Page:United States Statutes at Large Volume 109 Part 1.djvu/50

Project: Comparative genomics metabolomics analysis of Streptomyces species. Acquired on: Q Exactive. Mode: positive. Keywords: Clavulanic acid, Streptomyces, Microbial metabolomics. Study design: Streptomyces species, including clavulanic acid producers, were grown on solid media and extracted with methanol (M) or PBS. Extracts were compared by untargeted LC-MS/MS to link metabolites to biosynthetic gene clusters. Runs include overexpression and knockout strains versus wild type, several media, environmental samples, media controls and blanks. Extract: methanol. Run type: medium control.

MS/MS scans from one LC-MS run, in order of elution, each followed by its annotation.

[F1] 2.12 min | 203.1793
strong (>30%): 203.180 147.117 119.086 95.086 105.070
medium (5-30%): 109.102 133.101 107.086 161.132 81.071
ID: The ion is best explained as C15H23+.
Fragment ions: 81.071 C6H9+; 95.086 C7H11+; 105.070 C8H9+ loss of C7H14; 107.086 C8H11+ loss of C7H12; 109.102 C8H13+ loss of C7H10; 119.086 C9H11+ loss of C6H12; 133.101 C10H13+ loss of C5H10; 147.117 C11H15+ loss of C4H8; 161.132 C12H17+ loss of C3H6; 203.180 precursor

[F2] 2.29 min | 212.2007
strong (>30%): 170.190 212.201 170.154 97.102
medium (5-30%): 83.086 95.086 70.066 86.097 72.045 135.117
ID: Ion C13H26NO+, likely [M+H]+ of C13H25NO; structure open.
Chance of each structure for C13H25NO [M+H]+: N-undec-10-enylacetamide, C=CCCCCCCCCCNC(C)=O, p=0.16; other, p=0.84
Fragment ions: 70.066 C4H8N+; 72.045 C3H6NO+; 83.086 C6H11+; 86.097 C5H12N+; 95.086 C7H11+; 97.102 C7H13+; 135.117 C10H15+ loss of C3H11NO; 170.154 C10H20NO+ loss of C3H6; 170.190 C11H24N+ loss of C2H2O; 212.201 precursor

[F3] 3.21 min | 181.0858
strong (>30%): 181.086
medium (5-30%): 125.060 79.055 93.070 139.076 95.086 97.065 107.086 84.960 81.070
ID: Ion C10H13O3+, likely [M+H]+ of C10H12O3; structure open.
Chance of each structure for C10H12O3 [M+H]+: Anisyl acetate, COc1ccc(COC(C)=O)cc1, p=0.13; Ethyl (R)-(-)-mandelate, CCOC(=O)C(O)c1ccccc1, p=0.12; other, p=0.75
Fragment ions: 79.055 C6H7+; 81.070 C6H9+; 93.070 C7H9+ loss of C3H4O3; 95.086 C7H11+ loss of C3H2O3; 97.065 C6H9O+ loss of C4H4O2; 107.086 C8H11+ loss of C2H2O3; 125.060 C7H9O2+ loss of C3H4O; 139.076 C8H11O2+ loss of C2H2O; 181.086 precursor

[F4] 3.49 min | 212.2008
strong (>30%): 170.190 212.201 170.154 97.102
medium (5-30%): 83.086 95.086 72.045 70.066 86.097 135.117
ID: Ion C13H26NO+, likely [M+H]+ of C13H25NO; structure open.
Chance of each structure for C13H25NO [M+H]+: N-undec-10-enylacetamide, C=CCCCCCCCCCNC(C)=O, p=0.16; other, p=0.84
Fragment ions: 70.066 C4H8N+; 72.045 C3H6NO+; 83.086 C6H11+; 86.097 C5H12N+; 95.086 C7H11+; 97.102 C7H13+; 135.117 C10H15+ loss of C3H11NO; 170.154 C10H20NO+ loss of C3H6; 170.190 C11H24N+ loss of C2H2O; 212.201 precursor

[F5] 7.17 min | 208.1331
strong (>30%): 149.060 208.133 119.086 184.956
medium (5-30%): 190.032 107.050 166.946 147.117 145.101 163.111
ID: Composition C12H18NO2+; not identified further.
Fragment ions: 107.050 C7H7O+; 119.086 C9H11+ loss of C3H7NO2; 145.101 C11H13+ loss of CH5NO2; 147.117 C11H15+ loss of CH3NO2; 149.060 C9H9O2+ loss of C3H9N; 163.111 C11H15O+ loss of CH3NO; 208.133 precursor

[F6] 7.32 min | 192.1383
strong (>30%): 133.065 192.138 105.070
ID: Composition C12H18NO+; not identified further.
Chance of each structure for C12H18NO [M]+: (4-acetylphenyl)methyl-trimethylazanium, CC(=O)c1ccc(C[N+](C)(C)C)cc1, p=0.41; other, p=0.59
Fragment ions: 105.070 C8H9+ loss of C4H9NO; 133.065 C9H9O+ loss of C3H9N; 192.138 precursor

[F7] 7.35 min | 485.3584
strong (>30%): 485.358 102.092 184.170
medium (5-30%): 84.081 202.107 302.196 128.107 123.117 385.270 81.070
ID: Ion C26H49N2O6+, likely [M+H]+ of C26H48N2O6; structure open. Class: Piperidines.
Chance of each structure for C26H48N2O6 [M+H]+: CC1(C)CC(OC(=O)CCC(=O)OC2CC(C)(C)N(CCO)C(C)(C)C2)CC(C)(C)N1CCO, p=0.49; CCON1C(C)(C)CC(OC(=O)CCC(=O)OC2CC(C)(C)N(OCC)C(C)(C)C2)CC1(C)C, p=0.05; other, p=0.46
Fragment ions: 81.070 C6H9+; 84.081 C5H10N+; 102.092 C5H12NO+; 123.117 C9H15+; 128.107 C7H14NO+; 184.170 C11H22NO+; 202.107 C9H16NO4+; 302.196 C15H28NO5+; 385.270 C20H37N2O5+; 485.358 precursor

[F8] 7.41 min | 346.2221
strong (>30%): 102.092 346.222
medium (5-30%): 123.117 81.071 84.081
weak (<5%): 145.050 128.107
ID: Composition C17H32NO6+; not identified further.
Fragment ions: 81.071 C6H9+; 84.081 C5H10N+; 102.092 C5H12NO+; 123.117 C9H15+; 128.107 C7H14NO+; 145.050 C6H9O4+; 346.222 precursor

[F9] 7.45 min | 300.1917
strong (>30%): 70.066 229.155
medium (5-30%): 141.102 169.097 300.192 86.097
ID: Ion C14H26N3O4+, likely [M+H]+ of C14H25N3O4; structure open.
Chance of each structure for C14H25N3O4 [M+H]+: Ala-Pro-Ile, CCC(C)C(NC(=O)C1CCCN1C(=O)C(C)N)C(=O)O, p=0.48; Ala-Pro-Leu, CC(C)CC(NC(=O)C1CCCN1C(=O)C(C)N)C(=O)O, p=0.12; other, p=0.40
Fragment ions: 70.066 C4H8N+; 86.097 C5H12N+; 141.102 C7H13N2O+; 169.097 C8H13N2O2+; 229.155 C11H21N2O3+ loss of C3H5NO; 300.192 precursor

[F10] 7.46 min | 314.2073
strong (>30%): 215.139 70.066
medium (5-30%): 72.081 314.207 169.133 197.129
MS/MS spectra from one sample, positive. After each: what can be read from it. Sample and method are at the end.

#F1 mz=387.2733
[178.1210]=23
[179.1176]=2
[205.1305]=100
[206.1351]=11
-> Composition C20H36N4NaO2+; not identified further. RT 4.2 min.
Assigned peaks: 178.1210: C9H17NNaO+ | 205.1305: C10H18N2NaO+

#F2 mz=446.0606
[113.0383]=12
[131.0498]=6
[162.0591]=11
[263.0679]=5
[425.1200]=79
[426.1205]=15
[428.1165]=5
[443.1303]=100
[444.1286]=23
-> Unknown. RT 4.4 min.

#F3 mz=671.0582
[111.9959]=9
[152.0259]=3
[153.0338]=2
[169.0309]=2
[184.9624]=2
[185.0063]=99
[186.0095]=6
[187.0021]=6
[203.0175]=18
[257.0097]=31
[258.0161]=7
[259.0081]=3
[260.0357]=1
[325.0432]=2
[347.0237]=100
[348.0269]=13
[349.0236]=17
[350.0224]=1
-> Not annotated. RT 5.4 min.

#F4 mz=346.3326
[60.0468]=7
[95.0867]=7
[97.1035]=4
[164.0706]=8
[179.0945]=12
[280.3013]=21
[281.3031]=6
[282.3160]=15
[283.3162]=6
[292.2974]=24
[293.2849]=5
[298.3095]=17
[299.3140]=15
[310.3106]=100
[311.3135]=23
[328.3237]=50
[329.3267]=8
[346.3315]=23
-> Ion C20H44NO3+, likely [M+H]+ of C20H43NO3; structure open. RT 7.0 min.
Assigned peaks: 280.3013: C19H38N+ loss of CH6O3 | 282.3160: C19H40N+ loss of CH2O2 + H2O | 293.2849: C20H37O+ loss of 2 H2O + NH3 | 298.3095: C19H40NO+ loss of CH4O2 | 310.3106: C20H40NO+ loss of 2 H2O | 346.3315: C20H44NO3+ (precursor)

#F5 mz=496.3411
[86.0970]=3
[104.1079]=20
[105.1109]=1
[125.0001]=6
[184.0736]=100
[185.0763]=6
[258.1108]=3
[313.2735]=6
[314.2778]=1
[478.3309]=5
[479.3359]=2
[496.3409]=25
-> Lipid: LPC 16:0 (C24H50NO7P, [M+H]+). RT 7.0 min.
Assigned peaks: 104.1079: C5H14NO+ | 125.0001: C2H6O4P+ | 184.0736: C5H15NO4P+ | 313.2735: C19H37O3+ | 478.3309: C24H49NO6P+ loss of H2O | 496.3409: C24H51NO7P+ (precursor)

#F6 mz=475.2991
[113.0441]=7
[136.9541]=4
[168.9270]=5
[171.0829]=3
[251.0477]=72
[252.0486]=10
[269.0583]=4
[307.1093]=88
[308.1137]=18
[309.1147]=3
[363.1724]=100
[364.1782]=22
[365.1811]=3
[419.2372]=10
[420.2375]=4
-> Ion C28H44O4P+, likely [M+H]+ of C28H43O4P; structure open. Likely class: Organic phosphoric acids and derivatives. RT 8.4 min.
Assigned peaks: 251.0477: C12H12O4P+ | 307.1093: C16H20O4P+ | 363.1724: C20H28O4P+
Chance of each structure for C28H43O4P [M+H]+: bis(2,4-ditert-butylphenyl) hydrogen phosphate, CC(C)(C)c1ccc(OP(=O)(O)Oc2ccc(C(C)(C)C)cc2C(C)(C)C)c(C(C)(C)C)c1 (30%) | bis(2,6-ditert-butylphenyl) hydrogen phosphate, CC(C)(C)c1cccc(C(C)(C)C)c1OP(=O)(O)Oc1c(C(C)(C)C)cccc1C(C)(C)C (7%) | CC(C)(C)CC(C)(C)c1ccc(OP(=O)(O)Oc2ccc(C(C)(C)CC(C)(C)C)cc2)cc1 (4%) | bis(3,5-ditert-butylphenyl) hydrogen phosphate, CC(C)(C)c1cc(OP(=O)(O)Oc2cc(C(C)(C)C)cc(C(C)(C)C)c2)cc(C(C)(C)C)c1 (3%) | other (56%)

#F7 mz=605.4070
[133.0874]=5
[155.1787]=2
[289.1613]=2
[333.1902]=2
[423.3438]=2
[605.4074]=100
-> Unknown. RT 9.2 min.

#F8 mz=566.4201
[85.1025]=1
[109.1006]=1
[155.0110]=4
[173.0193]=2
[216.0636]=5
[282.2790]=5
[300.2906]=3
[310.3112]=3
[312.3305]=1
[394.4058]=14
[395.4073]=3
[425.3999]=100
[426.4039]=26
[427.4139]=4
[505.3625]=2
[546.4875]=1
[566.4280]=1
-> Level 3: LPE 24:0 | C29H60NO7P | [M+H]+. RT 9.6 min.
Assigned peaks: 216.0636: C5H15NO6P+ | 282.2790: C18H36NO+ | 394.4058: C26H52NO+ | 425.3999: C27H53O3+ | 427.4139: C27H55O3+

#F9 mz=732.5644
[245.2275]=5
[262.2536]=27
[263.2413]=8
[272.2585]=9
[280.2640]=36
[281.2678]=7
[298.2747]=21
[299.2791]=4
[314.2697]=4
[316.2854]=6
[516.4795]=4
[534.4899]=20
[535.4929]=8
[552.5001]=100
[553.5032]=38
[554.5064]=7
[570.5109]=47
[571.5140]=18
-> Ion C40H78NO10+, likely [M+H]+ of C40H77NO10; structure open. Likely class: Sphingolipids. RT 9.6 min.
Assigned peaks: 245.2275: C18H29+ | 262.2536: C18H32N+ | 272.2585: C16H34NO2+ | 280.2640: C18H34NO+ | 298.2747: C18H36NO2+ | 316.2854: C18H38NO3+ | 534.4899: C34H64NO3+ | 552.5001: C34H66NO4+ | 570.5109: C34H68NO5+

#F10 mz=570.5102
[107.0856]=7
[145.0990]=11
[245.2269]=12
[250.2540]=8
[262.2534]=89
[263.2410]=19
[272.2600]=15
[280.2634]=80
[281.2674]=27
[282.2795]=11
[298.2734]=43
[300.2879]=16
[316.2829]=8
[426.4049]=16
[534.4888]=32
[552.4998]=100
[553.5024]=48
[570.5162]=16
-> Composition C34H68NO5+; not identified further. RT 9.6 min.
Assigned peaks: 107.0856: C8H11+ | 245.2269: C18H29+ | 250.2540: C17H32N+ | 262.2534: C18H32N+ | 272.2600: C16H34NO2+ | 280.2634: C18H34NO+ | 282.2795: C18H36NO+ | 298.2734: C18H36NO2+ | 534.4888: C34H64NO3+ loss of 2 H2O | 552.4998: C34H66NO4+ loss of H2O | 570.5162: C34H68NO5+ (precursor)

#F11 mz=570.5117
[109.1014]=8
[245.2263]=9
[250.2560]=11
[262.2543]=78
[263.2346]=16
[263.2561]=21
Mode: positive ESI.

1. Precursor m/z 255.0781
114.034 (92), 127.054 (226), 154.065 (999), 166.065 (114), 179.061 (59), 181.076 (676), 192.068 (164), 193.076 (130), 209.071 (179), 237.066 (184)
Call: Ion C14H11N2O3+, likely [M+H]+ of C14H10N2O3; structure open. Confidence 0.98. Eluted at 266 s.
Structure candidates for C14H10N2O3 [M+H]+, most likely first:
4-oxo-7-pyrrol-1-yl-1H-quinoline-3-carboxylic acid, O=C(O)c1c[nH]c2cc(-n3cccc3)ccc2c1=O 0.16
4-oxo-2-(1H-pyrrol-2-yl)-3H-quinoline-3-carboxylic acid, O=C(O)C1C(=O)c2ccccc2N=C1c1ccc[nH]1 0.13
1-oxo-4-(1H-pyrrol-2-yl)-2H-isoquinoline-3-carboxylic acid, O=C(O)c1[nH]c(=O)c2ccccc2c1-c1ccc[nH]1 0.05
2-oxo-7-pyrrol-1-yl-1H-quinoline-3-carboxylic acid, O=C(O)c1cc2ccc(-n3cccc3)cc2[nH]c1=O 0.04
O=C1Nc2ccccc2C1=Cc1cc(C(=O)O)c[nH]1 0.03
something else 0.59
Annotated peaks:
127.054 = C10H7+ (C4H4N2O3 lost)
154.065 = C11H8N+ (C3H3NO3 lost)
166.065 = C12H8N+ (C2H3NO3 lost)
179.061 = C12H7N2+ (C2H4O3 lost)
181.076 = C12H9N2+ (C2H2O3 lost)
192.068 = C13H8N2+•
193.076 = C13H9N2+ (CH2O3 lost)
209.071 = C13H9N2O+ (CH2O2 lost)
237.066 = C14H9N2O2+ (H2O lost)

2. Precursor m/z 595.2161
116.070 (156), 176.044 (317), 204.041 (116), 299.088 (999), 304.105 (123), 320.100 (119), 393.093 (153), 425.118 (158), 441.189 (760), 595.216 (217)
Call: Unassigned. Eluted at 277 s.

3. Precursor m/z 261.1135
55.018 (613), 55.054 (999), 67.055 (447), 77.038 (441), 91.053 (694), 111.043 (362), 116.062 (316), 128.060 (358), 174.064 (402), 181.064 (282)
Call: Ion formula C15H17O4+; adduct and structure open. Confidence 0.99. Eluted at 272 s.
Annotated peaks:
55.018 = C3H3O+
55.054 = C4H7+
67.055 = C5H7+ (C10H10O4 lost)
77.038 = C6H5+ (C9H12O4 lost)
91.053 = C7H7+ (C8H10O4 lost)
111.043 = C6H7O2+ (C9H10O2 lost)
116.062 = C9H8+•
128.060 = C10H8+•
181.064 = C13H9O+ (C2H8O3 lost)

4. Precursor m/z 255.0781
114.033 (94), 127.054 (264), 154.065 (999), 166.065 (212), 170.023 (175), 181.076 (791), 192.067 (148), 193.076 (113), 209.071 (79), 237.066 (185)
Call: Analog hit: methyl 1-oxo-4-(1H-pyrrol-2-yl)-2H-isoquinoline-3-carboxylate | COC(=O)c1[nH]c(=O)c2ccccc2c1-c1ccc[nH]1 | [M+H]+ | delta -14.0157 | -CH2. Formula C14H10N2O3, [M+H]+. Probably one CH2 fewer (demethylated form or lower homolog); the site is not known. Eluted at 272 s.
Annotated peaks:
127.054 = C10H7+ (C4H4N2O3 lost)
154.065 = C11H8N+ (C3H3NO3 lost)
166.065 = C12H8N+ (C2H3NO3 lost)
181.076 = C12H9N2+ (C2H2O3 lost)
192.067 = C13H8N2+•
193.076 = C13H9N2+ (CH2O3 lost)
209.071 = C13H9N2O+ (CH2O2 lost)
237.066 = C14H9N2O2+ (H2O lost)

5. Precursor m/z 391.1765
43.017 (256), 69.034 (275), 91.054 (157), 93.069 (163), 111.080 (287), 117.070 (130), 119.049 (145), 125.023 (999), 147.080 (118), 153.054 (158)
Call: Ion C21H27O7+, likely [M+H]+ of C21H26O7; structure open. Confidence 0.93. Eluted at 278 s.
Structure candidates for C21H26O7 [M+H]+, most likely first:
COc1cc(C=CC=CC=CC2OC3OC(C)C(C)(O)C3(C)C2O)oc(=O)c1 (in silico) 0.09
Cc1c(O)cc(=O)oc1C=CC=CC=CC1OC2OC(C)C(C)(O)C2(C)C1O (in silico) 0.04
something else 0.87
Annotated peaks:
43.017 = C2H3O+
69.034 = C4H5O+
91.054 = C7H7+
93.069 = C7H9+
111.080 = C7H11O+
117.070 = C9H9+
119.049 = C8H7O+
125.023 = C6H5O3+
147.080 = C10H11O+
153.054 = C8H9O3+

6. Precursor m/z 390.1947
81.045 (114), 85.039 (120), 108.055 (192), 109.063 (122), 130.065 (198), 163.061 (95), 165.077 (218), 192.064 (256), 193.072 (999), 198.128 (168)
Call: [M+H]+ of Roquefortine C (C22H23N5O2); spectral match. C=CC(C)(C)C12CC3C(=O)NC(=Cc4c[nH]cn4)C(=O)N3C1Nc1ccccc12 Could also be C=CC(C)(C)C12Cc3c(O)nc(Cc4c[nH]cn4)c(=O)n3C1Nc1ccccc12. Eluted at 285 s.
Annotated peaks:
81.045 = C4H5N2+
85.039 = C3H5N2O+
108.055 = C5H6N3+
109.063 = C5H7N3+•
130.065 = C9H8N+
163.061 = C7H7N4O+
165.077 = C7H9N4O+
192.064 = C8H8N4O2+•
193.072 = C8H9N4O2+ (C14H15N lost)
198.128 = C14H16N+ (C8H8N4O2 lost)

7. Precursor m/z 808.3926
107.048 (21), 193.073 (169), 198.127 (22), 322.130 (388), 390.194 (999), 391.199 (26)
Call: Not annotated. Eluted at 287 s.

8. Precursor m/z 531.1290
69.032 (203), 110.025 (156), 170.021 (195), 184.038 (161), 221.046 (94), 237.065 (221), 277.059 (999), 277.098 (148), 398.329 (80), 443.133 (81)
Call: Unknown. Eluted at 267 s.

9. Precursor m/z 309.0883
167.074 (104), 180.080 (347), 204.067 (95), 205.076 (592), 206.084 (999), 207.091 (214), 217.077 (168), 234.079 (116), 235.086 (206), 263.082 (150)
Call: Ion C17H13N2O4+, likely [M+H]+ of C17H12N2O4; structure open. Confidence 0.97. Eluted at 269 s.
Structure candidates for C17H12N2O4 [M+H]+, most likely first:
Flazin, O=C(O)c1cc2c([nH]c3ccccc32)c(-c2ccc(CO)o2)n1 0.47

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109 STAT. 34 PUBLIC LAW 104-1—JAN. 23, 1995 kinds of personnel and other matters for which hearings may be held under this Act, and (B) individuals expert in technical matters relating to accessibility and usability by persons with disabilities or technical matters relating to occupational safety and health. In developing lists, the Executive Director shall consider candidates recommended by the Federal Mediation and Conciliation Service or the Administrative Conference of the United States. (d) HEARING.— Unless a complaint is dismissed before a hearing, a hearing shall be— Records. (1) conducted in closed session on the record by the hearing officer; (2) commenced no later than 60 days after filing of the complaint under subsection (a), except that the Office may, for good cause, extend up to an additional 30 days the time for commencing a hearing; and (3) conducted, except as specifically provided in this Act and to the greatest extent practicable, in accordance with the principles and procedures set forth in sections 554 through 557 of title 5, United States Code. (e) DISCOVERY.—Reasonable prehearing discovery may be permitted at the discretion of the hearing officer. (f) SUBPOENAS.— (1) IN GENERAL.— At the request of a party, a hearing officer may issue subpoenas for the attendance of witnesses and for the production of correspondence, books, papers, documents, and other records. The attendance of witnesses and the production of records may be required from any place within the United States. Subpoenas shall be served in the manner provided under rule 45(b) of the Federal Rules of Civil Procedure. (2) OBJECTIONS.— If a person refuses, on the basis of relevance, privilege, or other objection, to testify in response to a question or to produce records in connection with a proceeding before a hearing officer, the hearing officer shall rule on the objection. At the request of the witness or any party, the hearing officer shall (or on the hearing officer's own initiative, the hearing officer may) refer the ruling to the Board for review. (3) ENFORCEMENT.— (A) IN GENERAL.— I f a person fails to comply with a subpoena, the Board may authorize the General Counsel to apply, in the name of the Office, to an appropriate United States district court for an order requiring that person to appear before the hearing officer to give testimony or produce records. The application may be made within the judicial district where the hearing is conducted or where that person is found, resides, or transacts business. Any failure to obey a lawful order of the district court issued pursuant to this section may be held by such court to be a civil contempt thereof. (B) SERVICE OF PROCESS.—Process in an action or contempt proceeding pursuant to subparagraph (A) may be served in any judicial district in which the person refusing or failing to comply, or threatening to refuse or not to